When will we see the harvest lows?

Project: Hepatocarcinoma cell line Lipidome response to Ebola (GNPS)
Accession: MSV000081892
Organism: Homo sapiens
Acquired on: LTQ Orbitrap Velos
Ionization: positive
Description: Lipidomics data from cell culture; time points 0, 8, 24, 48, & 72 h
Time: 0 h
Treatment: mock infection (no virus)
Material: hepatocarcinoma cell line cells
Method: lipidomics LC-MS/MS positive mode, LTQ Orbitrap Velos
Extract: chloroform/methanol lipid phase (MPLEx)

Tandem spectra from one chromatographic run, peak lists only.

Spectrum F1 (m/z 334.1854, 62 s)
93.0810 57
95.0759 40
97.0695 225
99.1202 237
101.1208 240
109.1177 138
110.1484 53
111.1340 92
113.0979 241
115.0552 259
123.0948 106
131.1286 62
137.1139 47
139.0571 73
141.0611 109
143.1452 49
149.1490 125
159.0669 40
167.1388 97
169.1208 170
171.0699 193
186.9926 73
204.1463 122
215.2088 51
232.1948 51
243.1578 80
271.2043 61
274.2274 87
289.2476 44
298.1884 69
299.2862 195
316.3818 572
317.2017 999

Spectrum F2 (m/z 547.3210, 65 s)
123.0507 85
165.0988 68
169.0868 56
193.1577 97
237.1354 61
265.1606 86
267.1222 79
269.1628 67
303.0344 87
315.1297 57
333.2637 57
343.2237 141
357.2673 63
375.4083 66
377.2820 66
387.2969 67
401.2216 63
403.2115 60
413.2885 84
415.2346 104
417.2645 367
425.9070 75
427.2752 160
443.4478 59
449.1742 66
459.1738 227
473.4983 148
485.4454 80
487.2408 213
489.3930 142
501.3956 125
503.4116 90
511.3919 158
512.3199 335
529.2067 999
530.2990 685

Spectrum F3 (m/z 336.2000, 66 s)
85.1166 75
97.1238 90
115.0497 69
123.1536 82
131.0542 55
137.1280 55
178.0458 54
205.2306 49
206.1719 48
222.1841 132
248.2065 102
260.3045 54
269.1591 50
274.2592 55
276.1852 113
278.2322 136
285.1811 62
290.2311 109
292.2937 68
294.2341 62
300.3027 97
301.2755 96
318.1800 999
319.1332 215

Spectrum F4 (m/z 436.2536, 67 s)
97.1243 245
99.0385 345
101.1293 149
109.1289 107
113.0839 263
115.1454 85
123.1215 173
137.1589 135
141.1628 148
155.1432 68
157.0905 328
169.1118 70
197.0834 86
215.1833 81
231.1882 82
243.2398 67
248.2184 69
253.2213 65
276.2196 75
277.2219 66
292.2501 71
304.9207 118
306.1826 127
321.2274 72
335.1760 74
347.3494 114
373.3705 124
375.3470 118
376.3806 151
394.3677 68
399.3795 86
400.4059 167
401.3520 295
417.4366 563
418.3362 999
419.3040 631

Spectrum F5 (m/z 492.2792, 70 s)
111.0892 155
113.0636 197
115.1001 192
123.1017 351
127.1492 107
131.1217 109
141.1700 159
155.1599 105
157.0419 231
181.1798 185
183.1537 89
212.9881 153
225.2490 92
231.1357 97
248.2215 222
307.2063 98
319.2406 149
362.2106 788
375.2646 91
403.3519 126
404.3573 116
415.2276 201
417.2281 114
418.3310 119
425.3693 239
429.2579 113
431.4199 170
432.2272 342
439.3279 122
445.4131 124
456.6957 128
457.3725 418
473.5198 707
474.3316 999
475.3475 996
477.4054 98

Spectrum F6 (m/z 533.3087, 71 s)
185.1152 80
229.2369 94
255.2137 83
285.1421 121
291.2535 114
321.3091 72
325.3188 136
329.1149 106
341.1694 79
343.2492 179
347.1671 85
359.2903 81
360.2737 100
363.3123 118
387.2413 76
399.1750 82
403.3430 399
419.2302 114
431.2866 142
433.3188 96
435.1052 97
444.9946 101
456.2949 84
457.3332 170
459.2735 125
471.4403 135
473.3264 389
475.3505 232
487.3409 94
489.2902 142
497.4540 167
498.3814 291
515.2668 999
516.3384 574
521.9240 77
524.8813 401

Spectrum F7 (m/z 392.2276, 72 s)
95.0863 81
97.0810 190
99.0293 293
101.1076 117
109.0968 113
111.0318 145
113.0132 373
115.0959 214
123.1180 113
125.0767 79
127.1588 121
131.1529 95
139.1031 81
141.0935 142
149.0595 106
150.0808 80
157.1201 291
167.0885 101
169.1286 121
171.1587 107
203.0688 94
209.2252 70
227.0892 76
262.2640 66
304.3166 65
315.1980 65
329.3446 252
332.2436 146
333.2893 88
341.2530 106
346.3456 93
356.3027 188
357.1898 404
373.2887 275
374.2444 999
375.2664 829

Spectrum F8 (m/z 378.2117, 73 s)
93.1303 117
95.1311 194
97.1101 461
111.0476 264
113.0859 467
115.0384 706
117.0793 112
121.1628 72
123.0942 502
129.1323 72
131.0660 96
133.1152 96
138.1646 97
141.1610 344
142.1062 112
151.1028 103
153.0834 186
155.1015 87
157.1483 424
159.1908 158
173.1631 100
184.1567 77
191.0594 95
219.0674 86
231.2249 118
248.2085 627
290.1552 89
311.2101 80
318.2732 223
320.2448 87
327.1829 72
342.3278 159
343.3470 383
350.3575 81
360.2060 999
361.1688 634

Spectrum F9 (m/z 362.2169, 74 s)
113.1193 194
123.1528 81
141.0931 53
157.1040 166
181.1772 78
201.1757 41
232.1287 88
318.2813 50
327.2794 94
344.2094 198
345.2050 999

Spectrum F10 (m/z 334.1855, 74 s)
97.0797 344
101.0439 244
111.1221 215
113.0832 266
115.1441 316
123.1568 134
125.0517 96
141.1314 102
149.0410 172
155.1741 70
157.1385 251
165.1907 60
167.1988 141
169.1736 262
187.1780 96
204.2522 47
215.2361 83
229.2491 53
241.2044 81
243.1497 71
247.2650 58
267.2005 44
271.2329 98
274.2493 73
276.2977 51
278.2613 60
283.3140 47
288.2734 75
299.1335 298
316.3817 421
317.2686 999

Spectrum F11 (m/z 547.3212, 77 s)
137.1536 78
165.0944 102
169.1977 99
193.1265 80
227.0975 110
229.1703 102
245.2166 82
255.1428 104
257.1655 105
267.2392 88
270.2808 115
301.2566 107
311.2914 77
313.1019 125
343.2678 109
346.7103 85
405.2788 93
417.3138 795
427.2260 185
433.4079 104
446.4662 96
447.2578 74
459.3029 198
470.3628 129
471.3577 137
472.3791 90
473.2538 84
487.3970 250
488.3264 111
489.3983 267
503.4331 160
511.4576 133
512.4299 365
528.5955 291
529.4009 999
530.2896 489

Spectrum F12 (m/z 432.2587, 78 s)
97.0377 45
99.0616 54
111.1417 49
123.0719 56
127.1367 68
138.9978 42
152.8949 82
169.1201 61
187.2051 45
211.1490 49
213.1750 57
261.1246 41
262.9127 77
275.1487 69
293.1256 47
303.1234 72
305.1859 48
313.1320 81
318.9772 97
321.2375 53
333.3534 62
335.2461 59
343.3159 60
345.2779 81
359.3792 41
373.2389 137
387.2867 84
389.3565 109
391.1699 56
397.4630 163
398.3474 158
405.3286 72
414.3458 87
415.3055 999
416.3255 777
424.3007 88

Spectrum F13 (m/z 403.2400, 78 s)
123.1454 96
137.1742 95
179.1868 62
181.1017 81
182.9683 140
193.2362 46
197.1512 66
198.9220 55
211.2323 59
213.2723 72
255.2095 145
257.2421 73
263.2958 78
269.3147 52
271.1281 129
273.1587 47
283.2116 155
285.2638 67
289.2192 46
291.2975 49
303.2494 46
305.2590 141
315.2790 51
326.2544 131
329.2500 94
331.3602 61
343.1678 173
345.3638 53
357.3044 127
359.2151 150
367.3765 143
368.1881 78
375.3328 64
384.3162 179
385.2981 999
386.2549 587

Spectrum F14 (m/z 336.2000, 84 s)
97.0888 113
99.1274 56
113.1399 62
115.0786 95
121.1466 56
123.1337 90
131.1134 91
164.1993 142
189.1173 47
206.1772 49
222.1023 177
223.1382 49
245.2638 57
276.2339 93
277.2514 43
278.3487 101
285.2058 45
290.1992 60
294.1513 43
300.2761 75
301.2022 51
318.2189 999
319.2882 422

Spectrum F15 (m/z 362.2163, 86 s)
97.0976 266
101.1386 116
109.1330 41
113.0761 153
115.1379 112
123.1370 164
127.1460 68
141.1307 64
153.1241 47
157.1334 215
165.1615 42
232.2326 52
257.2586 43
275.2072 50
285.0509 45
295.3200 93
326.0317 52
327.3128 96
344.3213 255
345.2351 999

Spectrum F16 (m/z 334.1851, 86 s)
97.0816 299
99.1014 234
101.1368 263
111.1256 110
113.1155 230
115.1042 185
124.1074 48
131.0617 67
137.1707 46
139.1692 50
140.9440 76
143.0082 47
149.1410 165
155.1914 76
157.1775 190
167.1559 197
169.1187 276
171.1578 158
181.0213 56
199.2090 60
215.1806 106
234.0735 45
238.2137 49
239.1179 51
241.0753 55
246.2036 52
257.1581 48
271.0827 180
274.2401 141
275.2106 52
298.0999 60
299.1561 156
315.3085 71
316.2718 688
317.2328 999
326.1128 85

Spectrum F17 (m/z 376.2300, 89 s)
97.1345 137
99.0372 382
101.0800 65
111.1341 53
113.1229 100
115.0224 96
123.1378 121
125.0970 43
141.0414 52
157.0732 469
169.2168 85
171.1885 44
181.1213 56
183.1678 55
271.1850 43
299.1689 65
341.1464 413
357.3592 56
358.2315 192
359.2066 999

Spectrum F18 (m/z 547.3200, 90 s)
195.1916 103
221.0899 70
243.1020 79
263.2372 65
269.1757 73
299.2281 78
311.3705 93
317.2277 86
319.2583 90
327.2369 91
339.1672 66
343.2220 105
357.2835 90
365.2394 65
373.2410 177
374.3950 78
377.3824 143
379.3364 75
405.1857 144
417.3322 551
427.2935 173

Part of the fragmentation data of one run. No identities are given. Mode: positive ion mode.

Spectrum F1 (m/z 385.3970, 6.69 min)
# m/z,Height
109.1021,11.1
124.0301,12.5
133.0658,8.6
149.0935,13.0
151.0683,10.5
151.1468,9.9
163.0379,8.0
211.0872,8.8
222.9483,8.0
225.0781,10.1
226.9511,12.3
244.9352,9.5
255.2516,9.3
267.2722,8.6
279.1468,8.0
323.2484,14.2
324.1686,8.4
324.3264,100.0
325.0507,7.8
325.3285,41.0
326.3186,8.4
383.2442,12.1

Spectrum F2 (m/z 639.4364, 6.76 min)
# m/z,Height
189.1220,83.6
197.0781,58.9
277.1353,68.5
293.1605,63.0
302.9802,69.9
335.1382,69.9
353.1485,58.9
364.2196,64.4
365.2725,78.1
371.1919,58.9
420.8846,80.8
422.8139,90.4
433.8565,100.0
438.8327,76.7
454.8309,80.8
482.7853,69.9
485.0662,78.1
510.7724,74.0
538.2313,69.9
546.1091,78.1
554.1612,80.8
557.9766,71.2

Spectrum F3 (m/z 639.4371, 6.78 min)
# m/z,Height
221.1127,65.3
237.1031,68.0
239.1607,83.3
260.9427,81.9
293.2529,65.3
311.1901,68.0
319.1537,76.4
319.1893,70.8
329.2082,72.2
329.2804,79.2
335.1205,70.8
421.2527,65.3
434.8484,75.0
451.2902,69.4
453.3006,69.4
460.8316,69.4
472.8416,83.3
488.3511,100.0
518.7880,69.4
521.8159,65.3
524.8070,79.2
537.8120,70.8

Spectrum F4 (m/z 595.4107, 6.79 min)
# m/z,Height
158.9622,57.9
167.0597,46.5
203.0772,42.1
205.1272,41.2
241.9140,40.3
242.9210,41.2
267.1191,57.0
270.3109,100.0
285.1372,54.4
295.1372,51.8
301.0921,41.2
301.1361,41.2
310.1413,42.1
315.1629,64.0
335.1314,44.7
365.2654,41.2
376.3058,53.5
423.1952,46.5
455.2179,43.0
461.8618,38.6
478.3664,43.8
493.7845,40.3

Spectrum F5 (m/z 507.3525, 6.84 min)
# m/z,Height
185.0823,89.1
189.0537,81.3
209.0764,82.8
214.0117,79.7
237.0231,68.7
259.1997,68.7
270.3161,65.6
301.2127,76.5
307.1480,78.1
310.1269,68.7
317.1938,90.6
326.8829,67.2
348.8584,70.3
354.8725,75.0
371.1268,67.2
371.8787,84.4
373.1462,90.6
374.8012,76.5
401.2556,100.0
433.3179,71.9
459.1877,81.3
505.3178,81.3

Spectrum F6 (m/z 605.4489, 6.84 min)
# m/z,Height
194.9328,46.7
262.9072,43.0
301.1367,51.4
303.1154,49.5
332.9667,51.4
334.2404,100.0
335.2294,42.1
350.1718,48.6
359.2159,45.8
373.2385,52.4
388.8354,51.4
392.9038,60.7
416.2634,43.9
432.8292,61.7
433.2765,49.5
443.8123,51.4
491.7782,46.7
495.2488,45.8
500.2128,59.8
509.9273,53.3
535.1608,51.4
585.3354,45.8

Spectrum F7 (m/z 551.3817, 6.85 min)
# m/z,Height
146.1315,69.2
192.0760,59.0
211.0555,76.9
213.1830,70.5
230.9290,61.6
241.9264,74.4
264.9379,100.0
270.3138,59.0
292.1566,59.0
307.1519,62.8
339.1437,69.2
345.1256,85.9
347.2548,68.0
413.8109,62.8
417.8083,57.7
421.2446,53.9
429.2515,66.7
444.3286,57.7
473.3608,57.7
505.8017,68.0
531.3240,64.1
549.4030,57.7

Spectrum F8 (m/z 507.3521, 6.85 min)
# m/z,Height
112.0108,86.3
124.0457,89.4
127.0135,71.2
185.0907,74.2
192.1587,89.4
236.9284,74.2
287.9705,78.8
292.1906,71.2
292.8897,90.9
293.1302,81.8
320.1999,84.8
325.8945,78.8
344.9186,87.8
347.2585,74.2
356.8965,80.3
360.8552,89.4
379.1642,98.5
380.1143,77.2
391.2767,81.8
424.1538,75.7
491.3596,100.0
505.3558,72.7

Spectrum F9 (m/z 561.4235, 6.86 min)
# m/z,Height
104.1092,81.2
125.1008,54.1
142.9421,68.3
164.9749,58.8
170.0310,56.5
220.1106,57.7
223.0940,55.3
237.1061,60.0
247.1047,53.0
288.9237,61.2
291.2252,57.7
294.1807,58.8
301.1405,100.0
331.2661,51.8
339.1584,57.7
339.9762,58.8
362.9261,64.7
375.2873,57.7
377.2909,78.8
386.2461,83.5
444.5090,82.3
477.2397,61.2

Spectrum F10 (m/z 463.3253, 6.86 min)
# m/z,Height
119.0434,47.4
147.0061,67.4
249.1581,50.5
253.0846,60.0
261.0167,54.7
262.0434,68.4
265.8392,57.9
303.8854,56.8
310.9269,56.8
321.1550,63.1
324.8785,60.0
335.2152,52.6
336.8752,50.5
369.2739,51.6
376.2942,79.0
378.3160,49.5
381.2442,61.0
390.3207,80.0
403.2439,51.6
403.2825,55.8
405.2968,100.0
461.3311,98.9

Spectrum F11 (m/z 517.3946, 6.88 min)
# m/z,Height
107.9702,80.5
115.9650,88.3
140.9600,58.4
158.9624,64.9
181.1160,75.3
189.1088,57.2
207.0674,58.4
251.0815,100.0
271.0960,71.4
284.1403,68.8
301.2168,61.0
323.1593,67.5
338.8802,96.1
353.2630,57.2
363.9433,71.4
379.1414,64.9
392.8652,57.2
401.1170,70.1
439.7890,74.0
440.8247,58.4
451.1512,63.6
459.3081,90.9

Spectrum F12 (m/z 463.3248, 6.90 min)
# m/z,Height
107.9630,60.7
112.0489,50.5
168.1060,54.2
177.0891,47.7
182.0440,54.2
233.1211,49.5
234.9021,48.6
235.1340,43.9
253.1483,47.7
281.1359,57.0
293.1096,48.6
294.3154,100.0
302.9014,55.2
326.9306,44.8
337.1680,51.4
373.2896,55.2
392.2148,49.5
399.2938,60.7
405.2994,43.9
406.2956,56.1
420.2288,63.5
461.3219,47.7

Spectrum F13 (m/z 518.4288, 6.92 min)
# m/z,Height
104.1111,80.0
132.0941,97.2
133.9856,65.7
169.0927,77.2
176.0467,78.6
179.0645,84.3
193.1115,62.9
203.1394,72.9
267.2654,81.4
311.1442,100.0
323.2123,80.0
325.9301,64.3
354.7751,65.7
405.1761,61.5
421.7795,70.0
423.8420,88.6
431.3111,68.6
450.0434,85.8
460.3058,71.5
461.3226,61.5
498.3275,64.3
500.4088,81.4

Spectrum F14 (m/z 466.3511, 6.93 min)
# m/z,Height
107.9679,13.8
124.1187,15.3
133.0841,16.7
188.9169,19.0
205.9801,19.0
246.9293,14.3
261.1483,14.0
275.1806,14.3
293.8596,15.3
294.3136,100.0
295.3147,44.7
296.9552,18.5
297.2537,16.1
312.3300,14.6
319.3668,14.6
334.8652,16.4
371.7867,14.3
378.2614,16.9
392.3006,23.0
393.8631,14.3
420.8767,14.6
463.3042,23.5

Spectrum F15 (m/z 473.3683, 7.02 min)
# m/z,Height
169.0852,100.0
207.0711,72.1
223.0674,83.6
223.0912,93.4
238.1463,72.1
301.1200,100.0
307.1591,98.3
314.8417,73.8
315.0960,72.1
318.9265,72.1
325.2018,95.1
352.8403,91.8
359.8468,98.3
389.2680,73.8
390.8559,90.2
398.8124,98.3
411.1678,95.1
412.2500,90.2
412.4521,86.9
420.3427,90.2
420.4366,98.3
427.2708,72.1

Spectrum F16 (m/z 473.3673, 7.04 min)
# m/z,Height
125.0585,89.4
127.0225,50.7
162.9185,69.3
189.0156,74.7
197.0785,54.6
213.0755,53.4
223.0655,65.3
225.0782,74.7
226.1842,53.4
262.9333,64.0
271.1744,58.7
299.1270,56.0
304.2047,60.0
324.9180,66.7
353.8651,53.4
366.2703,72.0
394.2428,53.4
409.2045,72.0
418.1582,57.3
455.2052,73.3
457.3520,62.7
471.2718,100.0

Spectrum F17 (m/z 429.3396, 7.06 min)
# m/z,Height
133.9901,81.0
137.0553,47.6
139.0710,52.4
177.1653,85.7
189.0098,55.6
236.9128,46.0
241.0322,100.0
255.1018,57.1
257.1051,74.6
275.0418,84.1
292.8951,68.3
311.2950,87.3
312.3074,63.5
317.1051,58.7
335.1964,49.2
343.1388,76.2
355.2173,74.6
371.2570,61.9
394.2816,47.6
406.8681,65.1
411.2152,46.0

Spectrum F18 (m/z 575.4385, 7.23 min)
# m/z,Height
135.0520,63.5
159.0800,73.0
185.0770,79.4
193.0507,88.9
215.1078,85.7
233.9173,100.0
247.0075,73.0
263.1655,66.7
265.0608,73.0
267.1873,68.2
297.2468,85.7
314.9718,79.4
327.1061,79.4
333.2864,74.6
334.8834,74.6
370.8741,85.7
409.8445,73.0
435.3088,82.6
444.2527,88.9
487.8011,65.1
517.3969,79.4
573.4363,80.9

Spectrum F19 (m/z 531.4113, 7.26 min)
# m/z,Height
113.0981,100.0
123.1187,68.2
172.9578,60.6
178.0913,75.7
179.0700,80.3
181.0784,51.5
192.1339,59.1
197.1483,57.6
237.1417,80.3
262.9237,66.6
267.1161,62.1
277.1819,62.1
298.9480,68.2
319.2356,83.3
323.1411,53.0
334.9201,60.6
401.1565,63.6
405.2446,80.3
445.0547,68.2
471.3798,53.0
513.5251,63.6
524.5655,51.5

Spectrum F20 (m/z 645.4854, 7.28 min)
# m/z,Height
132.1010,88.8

first_imgShare Facebook Twitter Google + LinkedIn Pinterest Corn and soybean harvest is in progress for Ohio and the Midwest. September’s many dry days along with temperatures in the 80s and above greatly aided corn harvest for producers. Those warm, dry days reduced corn moisture significantly after Sept. 15. Numerous reports indicated it had dropped five points or more in just one week. Many producers across Ohio had corn harvest well underway before soybeans had been touched. It was odd to see the number of corn fields empty while soybeans anxiously waited their turn. U.S. harvest progress for corn the last week of September reached 15% and soybean harvest stood at 10%. Both were behind five-year harvest averages. Rains across Ohio the last week of September were anywhere from one to three inches in the southern half of the state, bringing harvest progress to a standstill for almost a week. That rainfall came from the southeast, breaking typical weather patterns of moving from the west or southwest. While many may have been frustrated at the rains delaying harvest, it was a time of welcome relief. Long, warm days pushed harvest well into the nighttime hours for many Ohio producers. Numerous reports of harvesting soybeans to midnight or after were common as moisture levels dropped well below the 13% level where elevators discount for moisture.USDA will soon release the Oct. 12 monthly supply and demand report. The October report brings a mixed bag of expectations. Many had expected USDA to reduce the U.S. corn yield but increase the U.S. soybean yield. Last month the U.S. corn yield was 174.1 bushels per acre, down from the August report. In September USDA estimated the U.S. soybean yield at 50.6 bushels per acre, well above trade expectations. Soybean prices on the Sept. 12 report day closed down 16 cents. In spite of that higher production estimate, they were unable to make new contract lows, nor were they able to start a multiple day slide into the $8 mark as some projections had suggested. Soybean demand continues to be strong and likely increasing in coming months. With ever increasing ideas of higher soybean yields, it was easy to understand some projections that “yields trump demand.”If Ohio is like other states in the Midwest, producers could be pleasantly surprised at the strong soybean yields this year. While early harvest reports in Ohio indicate a wide range of yields, there appears to be a strong propensity to see higher yields. While the dry July certainly did a number on keeping corn yields below earlier expectations, it kept producers anxiously excited about what was just around the corner — rains in August. Those August rains were too late to benefit corn but they certainly helped push soybean yields higher than earlier expected. Double-crop soybeans thrived under those plentiful August rains. While they have not yet been harvested, don’t be surprised to see yields of 30 or 40 bushels per acre. This was indeed a great year for double-crop soybeans.Unfortunately, wheat prices continue to be below the $4 mark across Ohio. Plentiful stocks of wheat both in the U.S. and all around the world are to blame. The Sept. 30 quarterly stocks report had U.S. wheat inventories of 2.527 billion bushels, 125 million bushels above trade expectations. In addition, U.S. wheat supplies are 20% above those of a year ago. Russia has now become a major world wheat exporter, a far cry from the 1970s when they were a major importer of wheat. U.S. wheat futures are at 10-year lows following a 15% decline since the beginning of 2016. Early projections suggest that the U.S. will plant two million less acres of wheat this coming year.Demand for U.S. corn continues to be strong. Exports are above those of last year and will continue to climb in coming months. Corn use for ethanol continues to grow. Typically, in big production or record setting production years harvest lows can be in place when harvest reaches 50% to 60% completion. That should be achieved by mid-October.last_img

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